Kiddushin 27 continues an ongoing discussion of kinyan agav karka (transactions where a movable object is transferred as part of the sale of real property).
In discussing two general rules related to shtaros, Rabba Bar Yitzchak mentions the following scenario - a person tells two people to accept property on behalf of another and draw up and give the buyer a document which will serve as documentary proof that the property was sold to him. The two people who had been instructed by the seller are then koneh the karka by way of chazakah and then draw up the shtar, but have not yet given the shtar to the buyer. Rabba Bar Yitzchak teaches that the seller may tell the two people not to give the buyer the shtar, but he cannot revoke the sale of the property once they have acquired it through chazakah.
Tosafos (d'h Chozer) asks the obvious questions - what advantage is it to the seller that he can cause the shtar not to be given to the buyer if the property is still transfered regardless? Tosafos answers that the shtar has a "kol" (voice) and that people will more readily learn that the property has been sold if a shtar is prepared. Why is this significant? Because if people learn that he is selling his assets, they may assume that he has become impoverished and will be less likely to lend him money if he needs it. Shades of the modern credit reports/scores?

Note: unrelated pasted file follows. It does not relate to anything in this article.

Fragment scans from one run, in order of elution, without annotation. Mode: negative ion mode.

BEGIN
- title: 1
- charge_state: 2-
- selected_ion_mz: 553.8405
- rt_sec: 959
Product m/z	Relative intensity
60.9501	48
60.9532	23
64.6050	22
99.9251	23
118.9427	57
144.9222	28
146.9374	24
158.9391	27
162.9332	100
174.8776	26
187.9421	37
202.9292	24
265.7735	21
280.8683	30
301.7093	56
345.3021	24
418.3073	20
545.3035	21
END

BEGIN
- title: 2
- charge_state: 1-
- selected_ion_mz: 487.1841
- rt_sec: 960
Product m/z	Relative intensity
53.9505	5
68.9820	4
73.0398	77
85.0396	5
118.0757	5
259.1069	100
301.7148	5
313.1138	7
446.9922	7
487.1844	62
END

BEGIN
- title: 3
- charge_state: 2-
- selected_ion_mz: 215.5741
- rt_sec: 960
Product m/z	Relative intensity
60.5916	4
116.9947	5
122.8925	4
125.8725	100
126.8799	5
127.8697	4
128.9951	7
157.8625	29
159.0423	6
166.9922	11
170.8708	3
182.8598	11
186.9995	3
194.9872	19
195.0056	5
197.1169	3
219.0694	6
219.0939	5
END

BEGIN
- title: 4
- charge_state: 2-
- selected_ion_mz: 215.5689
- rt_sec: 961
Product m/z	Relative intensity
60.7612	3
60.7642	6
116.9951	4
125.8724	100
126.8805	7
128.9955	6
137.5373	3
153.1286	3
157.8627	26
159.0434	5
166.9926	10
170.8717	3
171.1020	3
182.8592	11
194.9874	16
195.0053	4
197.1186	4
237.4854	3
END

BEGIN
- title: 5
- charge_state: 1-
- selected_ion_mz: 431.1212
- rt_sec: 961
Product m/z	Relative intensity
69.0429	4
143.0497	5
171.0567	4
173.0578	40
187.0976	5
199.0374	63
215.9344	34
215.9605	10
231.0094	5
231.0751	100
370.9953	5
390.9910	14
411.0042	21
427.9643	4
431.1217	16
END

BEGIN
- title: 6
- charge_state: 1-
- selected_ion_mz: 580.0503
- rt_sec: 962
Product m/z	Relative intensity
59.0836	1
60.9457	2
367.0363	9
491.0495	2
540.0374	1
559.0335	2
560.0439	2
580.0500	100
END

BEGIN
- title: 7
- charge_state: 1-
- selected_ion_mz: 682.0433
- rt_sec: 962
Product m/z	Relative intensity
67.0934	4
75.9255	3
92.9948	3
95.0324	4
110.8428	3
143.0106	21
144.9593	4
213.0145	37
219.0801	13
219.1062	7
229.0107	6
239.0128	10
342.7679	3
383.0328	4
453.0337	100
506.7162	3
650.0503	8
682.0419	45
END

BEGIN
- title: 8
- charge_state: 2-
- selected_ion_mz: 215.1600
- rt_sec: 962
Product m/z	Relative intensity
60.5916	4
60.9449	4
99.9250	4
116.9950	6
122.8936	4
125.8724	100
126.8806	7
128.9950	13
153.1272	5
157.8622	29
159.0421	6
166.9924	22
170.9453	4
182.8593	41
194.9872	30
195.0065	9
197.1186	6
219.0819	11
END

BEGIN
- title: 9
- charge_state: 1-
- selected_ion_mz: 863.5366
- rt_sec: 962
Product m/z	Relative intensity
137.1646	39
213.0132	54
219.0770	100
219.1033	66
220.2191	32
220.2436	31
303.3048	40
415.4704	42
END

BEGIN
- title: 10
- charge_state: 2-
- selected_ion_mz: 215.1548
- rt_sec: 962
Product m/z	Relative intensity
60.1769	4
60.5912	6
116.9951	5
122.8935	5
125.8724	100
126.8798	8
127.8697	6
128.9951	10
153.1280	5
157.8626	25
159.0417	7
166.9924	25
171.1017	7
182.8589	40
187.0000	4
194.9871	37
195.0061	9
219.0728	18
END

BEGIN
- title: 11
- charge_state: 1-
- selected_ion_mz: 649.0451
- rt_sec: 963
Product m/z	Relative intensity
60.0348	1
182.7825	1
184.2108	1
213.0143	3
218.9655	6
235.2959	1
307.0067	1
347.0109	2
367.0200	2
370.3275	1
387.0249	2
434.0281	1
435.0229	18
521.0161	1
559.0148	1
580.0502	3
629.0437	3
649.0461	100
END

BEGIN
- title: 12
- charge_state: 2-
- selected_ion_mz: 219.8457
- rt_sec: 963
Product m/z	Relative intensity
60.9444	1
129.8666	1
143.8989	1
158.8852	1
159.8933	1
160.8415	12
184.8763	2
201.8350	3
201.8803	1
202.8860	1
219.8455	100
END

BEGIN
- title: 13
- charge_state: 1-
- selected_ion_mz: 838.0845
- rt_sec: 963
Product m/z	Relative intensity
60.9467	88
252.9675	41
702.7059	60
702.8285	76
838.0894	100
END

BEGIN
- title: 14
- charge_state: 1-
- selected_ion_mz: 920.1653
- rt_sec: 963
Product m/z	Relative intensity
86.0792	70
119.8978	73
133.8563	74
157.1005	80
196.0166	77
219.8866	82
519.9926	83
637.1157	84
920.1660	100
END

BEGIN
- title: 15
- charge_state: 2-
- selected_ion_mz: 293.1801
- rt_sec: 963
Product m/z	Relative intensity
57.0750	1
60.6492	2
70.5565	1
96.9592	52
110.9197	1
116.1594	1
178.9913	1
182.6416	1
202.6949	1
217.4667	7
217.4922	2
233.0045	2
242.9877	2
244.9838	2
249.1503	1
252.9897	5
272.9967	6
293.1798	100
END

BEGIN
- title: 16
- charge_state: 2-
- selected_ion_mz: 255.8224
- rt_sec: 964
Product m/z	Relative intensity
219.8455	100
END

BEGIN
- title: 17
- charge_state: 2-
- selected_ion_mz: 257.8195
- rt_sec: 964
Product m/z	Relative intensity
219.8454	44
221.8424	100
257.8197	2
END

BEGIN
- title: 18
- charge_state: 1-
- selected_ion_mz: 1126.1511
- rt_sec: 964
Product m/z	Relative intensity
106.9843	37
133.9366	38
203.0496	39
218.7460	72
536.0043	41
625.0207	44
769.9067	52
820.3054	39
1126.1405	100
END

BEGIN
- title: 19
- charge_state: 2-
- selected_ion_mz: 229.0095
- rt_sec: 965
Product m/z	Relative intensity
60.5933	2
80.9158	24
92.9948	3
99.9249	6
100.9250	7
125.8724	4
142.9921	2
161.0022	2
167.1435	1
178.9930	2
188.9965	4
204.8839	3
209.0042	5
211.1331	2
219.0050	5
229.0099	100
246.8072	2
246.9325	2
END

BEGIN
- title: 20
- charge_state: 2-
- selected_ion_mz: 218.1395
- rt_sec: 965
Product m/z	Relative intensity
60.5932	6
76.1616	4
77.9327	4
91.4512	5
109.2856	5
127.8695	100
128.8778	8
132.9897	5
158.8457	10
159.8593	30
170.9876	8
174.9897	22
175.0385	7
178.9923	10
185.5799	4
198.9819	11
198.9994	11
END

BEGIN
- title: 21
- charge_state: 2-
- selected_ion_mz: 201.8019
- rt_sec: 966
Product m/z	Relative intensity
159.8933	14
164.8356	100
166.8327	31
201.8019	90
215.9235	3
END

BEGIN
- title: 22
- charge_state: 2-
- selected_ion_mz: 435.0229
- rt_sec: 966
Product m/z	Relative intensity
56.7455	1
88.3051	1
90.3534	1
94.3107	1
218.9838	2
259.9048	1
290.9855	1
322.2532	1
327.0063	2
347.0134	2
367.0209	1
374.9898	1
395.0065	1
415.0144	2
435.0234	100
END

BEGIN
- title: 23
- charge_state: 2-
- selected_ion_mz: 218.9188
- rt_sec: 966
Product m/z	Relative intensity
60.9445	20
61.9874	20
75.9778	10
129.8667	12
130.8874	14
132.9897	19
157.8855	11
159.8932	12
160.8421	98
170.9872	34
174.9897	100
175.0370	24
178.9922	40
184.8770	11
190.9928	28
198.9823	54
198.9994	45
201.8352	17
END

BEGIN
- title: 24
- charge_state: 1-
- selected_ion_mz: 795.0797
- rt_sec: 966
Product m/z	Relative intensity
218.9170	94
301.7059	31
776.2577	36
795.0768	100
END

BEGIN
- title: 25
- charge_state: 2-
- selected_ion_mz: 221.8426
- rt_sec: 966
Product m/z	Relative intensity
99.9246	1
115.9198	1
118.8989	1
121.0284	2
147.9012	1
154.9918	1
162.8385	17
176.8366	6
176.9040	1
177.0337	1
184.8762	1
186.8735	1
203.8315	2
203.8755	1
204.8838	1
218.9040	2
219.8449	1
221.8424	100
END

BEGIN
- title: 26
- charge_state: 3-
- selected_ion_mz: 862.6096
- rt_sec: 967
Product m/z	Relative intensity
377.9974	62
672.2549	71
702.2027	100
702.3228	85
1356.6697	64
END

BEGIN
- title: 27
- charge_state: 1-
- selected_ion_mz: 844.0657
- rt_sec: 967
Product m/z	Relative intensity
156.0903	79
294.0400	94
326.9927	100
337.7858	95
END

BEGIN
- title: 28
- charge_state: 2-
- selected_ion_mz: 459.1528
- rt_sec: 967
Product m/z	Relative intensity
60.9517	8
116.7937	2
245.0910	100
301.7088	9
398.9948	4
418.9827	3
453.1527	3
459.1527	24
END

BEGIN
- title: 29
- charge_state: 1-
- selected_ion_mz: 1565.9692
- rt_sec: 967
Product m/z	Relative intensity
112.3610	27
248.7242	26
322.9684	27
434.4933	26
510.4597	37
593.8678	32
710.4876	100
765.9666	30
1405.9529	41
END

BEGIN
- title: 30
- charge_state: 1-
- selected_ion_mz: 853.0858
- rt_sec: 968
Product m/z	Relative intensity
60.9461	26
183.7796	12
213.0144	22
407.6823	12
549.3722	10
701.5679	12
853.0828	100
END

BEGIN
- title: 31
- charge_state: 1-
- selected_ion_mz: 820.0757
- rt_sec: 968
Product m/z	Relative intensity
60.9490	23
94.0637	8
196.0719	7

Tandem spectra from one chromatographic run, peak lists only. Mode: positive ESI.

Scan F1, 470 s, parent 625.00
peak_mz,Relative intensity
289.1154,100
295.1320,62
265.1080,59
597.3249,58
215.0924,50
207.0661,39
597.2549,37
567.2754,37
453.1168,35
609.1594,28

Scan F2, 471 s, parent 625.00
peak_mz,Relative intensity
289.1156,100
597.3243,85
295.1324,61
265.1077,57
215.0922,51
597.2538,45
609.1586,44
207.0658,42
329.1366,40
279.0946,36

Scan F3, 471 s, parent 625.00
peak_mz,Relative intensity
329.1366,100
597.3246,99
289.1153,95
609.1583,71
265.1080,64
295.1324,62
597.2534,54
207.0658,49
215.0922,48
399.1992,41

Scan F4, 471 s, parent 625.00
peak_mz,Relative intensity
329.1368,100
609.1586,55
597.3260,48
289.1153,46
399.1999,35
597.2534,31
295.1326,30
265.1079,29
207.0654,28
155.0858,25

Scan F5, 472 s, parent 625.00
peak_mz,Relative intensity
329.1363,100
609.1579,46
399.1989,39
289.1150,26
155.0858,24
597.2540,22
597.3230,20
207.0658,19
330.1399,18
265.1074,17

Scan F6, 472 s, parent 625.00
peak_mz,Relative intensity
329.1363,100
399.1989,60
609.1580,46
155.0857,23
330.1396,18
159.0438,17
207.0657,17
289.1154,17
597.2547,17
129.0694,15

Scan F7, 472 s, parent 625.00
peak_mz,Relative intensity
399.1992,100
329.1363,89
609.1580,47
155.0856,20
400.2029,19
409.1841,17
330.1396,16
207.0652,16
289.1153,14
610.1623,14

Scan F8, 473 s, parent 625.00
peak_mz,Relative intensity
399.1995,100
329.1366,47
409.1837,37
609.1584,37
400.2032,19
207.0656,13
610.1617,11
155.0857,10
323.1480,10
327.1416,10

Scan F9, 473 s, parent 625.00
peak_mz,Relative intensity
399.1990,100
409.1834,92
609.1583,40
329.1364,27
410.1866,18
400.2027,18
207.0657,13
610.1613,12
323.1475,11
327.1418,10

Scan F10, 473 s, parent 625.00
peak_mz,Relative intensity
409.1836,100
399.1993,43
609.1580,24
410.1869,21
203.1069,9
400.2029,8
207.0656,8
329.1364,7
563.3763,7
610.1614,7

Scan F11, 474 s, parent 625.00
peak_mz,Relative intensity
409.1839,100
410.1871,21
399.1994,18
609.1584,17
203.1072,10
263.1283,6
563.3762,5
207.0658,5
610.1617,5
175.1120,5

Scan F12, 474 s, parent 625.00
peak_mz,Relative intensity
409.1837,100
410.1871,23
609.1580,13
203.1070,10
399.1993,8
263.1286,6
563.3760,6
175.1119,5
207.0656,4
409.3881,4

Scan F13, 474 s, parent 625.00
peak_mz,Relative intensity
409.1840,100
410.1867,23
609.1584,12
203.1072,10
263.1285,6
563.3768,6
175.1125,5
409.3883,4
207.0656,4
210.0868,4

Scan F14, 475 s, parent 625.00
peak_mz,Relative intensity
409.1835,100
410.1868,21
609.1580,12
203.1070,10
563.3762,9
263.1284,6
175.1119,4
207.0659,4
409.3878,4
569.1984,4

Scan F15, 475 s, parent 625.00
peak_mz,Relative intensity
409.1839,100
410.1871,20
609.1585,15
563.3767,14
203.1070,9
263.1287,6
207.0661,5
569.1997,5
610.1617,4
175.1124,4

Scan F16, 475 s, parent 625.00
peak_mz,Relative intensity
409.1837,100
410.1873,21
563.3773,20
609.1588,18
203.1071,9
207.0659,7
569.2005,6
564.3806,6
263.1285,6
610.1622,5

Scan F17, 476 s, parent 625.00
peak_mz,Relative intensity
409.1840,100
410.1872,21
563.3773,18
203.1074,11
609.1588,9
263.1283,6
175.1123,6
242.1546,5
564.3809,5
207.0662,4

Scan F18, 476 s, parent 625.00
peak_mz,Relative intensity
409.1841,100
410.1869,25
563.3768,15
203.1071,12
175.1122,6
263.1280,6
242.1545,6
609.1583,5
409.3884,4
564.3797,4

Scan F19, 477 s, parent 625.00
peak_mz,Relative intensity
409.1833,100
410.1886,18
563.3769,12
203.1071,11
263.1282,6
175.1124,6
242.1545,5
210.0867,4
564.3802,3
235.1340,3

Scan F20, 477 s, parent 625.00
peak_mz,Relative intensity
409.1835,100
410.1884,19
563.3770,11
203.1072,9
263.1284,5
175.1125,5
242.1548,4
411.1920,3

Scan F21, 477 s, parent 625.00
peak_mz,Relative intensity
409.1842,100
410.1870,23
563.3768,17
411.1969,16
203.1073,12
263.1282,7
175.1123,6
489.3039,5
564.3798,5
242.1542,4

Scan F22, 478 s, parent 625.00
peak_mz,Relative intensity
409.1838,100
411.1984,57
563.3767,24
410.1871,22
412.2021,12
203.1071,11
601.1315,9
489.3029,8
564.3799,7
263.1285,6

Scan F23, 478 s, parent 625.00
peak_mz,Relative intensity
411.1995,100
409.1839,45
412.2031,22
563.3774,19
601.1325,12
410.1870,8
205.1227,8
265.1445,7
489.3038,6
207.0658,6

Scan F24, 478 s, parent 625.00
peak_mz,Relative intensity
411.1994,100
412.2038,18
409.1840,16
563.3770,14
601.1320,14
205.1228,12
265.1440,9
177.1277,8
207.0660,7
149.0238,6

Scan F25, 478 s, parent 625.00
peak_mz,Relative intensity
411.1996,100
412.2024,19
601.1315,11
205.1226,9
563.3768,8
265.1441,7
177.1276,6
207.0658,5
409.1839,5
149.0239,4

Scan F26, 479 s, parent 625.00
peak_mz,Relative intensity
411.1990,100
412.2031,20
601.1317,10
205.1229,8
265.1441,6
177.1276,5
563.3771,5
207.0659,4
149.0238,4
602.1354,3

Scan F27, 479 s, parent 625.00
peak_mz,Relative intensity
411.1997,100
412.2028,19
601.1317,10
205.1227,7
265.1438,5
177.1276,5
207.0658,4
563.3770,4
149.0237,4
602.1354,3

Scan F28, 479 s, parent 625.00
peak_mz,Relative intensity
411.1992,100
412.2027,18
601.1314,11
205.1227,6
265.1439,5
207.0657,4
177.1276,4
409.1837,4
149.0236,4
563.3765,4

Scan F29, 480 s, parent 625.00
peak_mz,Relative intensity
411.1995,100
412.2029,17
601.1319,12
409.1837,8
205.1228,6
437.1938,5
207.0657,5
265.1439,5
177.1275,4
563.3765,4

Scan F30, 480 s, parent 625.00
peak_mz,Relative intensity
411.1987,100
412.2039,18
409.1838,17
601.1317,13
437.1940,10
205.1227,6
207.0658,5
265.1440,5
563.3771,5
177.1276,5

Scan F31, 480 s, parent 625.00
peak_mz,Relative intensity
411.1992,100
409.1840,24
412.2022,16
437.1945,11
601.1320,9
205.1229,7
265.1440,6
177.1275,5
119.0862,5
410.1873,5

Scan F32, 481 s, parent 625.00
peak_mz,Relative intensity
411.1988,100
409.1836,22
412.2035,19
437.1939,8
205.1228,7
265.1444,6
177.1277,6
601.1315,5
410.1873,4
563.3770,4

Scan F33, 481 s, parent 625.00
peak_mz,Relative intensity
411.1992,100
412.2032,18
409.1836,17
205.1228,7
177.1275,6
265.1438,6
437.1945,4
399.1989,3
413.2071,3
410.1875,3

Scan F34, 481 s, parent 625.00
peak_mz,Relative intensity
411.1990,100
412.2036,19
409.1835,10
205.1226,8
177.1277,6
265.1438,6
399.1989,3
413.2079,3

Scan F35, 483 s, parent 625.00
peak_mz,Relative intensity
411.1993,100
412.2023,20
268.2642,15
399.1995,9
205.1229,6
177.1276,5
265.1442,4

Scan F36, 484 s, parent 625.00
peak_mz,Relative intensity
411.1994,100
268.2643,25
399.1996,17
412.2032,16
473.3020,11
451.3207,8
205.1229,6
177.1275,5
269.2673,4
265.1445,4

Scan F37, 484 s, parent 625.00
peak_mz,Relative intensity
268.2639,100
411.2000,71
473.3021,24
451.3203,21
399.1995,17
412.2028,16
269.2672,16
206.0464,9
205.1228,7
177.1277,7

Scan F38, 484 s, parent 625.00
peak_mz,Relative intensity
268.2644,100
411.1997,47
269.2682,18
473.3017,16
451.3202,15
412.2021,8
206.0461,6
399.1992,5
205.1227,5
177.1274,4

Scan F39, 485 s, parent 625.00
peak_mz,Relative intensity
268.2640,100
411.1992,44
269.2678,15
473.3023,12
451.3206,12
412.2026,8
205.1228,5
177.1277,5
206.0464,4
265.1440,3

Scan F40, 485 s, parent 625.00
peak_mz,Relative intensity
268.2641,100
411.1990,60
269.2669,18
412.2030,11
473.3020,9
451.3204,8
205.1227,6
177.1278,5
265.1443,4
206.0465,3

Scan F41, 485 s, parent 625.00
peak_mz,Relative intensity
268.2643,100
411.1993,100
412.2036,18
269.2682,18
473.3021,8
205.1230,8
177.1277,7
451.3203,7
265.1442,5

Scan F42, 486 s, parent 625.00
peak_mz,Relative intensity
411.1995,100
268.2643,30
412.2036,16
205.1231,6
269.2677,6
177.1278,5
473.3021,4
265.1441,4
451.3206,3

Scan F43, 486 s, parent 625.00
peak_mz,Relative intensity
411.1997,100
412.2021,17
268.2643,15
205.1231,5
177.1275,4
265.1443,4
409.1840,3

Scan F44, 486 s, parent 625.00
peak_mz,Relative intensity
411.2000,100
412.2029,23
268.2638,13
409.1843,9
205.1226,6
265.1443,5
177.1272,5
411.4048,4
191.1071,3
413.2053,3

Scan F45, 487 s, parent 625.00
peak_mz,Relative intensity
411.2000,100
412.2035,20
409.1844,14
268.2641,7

In teaching the concept of gilgul shevuah on Kiddushin 27b, the gemara makes reference to the gilgul shevuah by a Sotah in which she states (in response to an instruction by the Kohen) "Amen, Amen." The gemara learns out that she is saying amen to numerous things including that: she accepts the punishment which would come had she been unfaithful; she swears that she was not unfaithful; she accepts that this applies to the man who was the subject of the kinui; she accepts that it is applicable to other men; she affirms that she was not a sotah while engaged (arusah), married (nesuah), awaiting yibum or already had undergone yibum.
Tosafos (d'h Amen) asks - since she only says amen twice, how can it apply to all these matters? Tosafos answers that that one amen covers all the eventualities which are the subject of the biblical verses - she accepts the punishment, affirms she was not unfaithful, whether with the man who was the subject of the kinui or any other man. The second amen then teaches that she accepts that the shevuah will also include the time that she was an arusah or awaiting yibum (which was not the subject of the verses).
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